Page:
The I-SPY 2 trial, which is evaluating novel agents in the neoadjuvant treatment of breast cancer, may accelerate and influence the way that oncology drugs are tested and approved in the near future.
Hope S. Rugo, MD
The I-SPY 2 trial, which is evaluating novel agents in the neoadjuvant treatment of breast cancer, may accelerate and influence the way that oncology drugs are tested and approved in the near future. Some of the first results of this effort were reported at the 2013 San Antonio Breast Cancer Symposium.
The approach involves evaluating drugs in small study populations, using advanced statistical techniques that will promptly identify potentially successful cohorts. The investigators have labeled these selective cohorts the “graduates,” which will then be eligible to move into phase III testing, according to Hope S. Rugo, MD, who presented the data, including encouraging possibilities for a veliparib/carboplatin combination therapy in triple-negative breast cancer.
Rugo is professor of Medicine and director of Breast Oncology and Clinical Trials Education at the Helen Diller Family Comprehensive Cancer Center at the University of California in San Francisco.
The innovative, multidrug, phase II I-SPY 2 trial uses an adaptive design, based on biomarker subtypes, to evaluate a series of novel agents and combinations added to standard neoadjuvant therapy. The aim is to determine which types of patients respond best to particular therapies. Experimental regimens can “graduate” in at least one of 10 possible signatures defined by hormone receptor, HER2 status, and MammaPrint.
“Our goal is to identify and graduate regimens that have at least an 85% Bayesian predictive probability of success in [future] 300-patient biomarkerlinked phase III neoadjuvant trials,” she said.
The presentation focused on the oral PARP inhibitor veliparib in combination with carboplatin, one of seven experimental regimens evaluated to date. Veliparib/ carboplatin improved pathologic complete response (pCR) rates in women with triple-negative breast cancer, thus qualifying the drug to move to the next round of clinical trial testing.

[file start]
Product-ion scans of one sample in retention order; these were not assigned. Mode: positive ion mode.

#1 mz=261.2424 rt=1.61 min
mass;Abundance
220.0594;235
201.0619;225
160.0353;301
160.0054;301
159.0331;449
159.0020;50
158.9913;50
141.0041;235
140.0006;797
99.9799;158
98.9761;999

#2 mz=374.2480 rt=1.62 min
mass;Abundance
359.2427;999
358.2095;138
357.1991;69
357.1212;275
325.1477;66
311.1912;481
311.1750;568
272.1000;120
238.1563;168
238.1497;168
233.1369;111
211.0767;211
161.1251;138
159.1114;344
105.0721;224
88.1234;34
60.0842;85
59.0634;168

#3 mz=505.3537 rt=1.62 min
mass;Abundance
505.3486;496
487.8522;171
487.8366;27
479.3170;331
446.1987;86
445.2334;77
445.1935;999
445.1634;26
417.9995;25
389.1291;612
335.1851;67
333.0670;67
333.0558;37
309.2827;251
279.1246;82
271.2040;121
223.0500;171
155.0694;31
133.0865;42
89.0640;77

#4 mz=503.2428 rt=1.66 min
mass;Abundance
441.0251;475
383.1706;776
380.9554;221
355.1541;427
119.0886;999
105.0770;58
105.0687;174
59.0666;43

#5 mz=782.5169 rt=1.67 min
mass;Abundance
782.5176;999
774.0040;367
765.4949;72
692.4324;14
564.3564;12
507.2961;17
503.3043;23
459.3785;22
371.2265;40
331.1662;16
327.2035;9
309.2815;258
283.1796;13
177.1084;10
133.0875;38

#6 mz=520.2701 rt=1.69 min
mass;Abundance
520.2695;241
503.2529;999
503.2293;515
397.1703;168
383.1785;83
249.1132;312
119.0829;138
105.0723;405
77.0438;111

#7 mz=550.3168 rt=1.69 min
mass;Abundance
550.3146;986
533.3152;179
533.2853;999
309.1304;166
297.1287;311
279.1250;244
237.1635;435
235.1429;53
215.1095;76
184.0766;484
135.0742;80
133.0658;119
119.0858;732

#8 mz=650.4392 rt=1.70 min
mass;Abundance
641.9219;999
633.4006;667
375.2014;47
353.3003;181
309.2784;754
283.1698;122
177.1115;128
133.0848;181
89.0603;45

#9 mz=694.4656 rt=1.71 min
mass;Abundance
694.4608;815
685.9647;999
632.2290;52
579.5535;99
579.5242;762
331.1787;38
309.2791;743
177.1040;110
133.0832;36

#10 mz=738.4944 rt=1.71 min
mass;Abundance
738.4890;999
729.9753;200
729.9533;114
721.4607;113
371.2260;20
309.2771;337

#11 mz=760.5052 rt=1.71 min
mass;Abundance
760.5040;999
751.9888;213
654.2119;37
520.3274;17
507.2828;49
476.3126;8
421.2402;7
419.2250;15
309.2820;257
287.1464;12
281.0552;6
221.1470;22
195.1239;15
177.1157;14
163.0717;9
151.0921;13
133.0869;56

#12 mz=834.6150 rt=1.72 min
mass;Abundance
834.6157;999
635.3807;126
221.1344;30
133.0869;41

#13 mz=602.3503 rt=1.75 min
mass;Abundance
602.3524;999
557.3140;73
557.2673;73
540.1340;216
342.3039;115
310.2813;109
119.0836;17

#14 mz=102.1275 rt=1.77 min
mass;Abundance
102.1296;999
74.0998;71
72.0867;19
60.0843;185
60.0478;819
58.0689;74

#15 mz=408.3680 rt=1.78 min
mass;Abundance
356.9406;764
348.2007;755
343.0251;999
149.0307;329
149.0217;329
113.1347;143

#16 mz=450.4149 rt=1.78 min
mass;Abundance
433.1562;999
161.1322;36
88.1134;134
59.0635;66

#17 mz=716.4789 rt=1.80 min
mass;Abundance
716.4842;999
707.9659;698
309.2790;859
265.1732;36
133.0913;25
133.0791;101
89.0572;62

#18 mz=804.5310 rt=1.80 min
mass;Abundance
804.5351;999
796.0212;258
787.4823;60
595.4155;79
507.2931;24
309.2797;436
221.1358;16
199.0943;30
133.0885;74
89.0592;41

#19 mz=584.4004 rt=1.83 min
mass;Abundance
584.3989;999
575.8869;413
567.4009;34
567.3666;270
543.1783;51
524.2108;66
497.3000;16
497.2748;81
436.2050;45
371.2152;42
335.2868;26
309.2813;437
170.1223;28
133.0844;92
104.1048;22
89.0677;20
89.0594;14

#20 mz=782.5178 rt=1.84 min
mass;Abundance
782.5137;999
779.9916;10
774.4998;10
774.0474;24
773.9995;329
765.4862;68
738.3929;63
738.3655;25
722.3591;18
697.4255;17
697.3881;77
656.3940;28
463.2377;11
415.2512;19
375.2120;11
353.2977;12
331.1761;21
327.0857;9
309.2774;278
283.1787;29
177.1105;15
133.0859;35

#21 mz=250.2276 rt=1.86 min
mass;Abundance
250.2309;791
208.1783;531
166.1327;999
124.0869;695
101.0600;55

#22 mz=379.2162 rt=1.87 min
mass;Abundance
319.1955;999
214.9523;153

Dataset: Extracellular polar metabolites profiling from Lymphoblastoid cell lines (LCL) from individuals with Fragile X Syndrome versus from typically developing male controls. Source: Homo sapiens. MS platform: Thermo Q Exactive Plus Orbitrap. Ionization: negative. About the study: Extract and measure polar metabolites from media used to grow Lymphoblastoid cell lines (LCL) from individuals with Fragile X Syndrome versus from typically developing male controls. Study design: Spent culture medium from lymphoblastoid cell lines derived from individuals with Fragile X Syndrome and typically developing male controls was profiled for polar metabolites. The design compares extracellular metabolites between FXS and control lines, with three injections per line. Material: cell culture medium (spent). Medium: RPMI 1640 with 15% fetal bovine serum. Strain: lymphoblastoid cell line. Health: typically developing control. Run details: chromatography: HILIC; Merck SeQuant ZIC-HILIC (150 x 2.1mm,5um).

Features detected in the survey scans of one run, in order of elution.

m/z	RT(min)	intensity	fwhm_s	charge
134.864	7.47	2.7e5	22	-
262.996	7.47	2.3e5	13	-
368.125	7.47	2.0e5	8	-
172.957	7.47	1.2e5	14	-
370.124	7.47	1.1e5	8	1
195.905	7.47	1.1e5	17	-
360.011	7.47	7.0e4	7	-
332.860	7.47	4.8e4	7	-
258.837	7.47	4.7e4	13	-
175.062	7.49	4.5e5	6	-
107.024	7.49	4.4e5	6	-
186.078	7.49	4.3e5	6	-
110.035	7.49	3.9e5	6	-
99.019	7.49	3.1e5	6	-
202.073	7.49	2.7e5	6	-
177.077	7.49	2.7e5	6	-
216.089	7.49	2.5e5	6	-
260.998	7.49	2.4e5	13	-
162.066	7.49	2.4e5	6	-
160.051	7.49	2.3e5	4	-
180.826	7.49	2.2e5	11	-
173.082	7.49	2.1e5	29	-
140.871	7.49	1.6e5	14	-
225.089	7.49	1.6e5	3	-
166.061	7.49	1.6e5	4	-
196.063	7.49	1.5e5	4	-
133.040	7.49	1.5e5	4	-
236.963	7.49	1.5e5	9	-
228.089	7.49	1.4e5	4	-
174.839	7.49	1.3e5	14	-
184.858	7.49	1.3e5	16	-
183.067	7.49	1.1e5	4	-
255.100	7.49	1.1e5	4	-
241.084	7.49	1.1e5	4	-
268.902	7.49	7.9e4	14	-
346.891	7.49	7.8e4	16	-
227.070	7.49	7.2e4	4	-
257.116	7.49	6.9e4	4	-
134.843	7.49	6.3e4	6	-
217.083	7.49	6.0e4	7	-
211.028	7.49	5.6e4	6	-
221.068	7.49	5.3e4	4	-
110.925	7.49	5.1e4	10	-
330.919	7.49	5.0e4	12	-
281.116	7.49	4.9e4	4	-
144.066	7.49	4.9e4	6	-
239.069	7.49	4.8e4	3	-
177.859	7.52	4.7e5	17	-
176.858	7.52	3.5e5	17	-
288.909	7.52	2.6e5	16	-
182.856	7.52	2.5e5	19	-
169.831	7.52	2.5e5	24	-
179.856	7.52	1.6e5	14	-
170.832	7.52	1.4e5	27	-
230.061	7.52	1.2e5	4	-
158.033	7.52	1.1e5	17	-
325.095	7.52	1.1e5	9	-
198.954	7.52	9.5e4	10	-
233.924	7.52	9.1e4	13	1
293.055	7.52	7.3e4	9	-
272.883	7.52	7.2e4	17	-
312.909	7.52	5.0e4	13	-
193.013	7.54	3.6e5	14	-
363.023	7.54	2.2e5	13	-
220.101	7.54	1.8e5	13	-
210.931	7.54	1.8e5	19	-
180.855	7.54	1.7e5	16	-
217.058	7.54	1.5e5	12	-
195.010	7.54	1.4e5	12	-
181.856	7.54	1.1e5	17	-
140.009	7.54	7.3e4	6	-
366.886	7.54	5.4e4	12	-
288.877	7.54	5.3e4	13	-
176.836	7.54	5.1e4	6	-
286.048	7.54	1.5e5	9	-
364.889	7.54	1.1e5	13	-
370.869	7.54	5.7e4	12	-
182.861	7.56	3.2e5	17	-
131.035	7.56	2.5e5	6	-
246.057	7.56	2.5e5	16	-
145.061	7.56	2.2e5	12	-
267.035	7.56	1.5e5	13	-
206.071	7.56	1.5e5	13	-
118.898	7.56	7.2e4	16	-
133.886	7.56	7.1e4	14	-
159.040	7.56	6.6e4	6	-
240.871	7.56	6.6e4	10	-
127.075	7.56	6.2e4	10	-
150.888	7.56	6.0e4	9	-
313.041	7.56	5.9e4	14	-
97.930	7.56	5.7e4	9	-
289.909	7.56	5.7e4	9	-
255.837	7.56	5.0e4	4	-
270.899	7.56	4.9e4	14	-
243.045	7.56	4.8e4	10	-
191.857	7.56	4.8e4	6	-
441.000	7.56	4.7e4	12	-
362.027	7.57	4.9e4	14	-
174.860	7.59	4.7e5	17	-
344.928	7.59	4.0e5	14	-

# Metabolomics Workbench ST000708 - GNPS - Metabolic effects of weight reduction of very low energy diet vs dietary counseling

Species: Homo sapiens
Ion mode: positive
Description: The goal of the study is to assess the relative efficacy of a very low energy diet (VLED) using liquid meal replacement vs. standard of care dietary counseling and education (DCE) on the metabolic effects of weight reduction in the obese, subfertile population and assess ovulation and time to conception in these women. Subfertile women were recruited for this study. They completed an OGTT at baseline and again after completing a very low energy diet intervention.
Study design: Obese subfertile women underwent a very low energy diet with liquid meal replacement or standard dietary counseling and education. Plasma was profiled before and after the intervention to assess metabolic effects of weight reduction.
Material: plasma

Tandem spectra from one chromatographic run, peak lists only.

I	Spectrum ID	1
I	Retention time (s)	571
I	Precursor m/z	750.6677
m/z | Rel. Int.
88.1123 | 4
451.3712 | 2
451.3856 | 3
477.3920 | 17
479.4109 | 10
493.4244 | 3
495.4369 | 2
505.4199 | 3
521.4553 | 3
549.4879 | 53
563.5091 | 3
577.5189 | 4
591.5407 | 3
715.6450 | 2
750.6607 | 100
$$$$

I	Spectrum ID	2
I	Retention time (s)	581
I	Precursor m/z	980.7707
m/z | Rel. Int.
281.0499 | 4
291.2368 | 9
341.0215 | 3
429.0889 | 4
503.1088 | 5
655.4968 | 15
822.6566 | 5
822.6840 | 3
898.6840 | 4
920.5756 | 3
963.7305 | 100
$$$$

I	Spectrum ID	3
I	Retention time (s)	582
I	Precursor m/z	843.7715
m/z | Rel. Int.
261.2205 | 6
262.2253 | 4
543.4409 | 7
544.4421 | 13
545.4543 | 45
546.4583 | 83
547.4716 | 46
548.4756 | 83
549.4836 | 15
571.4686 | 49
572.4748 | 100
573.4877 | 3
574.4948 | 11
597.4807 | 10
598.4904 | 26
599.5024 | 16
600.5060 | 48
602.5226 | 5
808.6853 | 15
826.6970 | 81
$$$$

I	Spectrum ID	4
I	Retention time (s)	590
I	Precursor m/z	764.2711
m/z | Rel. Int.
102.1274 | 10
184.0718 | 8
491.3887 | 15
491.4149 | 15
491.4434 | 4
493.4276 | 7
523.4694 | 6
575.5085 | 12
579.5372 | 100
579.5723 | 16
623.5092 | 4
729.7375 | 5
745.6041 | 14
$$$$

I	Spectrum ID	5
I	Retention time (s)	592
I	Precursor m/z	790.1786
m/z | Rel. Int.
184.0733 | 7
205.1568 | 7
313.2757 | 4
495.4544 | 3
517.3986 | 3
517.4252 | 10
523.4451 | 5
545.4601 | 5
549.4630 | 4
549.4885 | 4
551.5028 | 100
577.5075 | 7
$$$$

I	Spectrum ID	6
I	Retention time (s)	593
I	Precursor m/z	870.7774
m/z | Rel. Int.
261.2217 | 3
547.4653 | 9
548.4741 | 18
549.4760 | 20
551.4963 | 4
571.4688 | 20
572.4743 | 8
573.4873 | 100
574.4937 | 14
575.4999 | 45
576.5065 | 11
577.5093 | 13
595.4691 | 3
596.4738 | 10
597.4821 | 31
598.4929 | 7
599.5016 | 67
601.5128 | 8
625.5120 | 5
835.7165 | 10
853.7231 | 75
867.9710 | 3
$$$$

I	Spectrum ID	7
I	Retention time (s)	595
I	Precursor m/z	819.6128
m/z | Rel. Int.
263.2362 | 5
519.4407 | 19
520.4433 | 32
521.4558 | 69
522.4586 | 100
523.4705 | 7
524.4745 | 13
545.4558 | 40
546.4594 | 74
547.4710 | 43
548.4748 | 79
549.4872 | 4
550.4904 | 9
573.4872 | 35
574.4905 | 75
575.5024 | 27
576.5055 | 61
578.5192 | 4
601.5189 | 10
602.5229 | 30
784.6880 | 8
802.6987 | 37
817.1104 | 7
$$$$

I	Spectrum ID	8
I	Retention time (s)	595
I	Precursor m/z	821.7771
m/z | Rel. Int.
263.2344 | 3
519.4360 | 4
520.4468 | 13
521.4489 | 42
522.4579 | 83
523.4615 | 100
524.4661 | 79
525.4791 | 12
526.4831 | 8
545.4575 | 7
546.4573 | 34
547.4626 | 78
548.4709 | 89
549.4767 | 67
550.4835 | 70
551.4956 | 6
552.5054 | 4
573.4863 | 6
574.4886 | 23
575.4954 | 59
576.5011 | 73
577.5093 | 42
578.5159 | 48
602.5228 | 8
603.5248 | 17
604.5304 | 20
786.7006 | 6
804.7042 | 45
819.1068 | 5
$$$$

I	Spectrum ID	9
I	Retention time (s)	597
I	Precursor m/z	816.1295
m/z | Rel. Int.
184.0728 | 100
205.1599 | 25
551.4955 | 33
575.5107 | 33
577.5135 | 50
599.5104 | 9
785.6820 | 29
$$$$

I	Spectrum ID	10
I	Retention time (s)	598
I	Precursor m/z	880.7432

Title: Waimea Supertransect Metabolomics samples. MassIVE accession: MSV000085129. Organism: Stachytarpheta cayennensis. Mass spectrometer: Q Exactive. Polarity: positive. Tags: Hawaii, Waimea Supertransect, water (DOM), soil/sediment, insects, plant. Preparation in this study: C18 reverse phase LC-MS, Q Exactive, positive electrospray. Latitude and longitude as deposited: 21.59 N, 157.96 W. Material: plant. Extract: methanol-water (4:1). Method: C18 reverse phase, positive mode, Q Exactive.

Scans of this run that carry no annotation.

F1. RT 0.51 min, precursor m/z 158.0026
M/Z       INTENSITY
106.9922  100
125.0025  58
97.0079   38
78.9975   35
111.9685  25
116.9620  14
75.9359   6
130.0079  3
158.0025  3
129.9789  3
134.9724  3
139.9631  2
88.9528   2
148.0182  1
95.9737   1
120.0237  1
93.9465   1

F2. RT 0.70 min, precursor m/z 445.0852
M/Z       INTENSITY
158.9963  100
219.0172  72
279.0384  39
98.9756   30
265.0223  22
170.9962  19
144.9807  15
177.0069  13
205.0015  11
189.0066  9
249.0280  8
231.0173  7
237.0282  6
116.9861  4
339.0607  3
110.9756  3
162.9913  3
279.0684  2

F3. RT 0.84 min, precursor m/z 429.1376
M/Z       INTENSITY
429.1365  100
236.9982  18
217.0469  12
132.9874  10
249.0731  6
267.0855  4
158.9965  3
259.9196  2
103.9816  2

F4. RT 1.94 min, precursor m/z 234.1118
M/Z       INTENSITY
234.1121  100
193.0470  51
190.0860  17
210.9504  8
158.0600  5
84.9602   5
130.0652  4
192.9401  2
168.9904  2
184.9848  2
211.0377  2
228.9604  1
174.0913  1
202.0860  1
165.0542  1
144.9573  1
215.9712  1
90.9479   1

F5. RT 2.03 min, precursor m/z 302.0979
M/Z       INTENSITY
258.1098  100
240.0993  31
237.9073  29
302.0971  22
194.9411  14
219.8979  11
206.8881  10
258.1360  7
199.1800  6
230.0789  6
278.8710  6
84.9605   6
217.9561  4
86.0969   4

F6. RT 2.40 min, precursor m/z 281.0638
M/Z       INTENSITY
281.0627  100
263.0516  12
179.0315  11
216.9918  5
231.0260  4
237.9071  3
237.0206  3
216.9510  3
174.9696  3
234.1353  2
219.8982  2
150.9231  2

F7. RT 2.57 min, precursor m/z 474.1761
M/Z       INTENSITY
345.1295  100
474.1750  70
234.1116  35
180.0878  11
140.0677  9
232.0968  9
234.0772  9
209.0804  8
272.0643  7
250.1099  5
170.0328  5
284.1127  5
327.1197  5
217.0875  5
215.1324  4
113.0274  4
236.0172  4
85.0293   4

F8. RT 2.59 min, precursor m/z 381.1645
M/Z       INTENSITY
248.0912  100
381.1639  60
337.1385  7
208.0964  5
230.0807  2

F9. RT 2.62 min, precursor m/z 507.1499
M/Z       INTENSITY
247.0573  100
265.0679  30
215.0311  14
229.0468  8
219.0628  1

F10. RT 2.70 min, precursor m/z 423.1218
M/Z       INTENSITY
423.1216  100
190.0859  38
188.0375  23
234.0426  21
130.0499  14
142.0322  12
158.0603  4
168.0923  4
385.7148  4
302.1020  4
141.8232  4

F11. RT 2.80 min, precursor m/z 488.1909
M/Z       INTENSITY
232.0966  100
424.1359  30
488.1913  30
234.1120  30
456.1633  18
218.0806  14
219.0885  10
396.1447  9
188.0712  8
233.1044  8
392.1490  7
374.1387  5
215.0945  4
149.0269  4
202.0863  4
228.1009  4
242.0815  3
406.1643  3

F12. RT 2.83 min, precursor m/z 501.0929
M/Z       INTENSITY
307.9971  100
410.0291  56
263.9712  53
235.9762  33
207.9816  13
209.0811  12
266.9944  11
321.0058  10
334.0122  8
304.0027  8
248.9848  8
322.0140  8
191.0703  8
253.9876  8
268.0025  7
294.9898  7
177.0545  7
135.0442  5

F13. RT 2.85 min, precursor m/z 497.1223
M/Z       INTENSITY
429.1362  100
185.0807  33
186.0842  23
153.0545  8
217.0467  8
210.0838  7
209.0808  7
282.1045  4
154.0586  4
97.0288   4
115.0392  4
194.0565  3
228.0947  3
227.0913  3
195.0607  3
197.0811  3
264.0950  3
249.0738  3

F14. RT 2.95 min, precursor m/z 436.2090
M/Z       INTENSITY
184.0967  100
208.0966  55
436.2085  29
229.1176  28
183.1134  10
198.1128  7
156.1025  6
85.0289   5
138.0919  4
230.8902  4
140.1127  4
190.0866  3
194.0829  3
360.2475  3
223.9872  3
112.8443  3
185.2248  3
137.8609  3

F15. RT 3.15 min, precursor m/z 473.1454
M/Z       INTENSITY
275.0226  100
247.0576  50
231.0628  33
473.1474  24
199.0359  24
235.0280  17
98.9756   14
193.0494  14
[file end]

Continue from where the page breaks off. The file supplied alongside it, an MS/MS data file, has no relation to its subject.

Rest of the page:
Peter Ravdin, MD, PhD, clinical professor of Oncology in San Antonio, Texas, co-director of the symposium and moderator of the press conference where the results were presented, commented, “ISPY 2 is not only positive, but it’s a new way of getting new drugs into clinical testing more rapidly. This is very important as our number of novel treatment options expands.”Women with tumors ≥2.5 cm by clinical exam and ≥2.0 cm were eligible for screening, and those considered triple- negative (hormone receptor- [HR-] negative by low MammaPrint score and HER2-negative) were eligible for randomization to standard neoadjuvant chemotherapypaclitaxel followed by anthracycline-based chemotherapy— or to paclitaxel plus a novel agent, followed by anthracycline-based chemotherapy before surgery.
The estimated pCR rate was 52% with veliparib/carboplatin versus 26% with chemotherapy alone, with a 95% probability that this regimen is superior to the control, Rugo reported. The investigators were able to determine the combination’s potential after testing only 71 women, and after only 6 months of treatment. They predicted a 90% probability of success in a future trial of 300 patients with this disease subtype.
In other “signatures,” the combination was predicted to be far less successful, according to Rugo. For example, in the HR-positive/HER2-negative group, the estimated pCR rate was 14% for the combination and 19% for controls.
“The I-SPY 2 standing trial mechanism efficiently evaluates agents and combinations in biomarker-defined patient subsets. This adaptive trial successfully identified a biomarker signature/ drug pair for veliparib plus carboplatin on the basis of a modest number of patients,” Rugo said. “Veliparib/carboplatin has graduated with the triplenegative signature, the subset recommended for this regimen’s subsequent development.”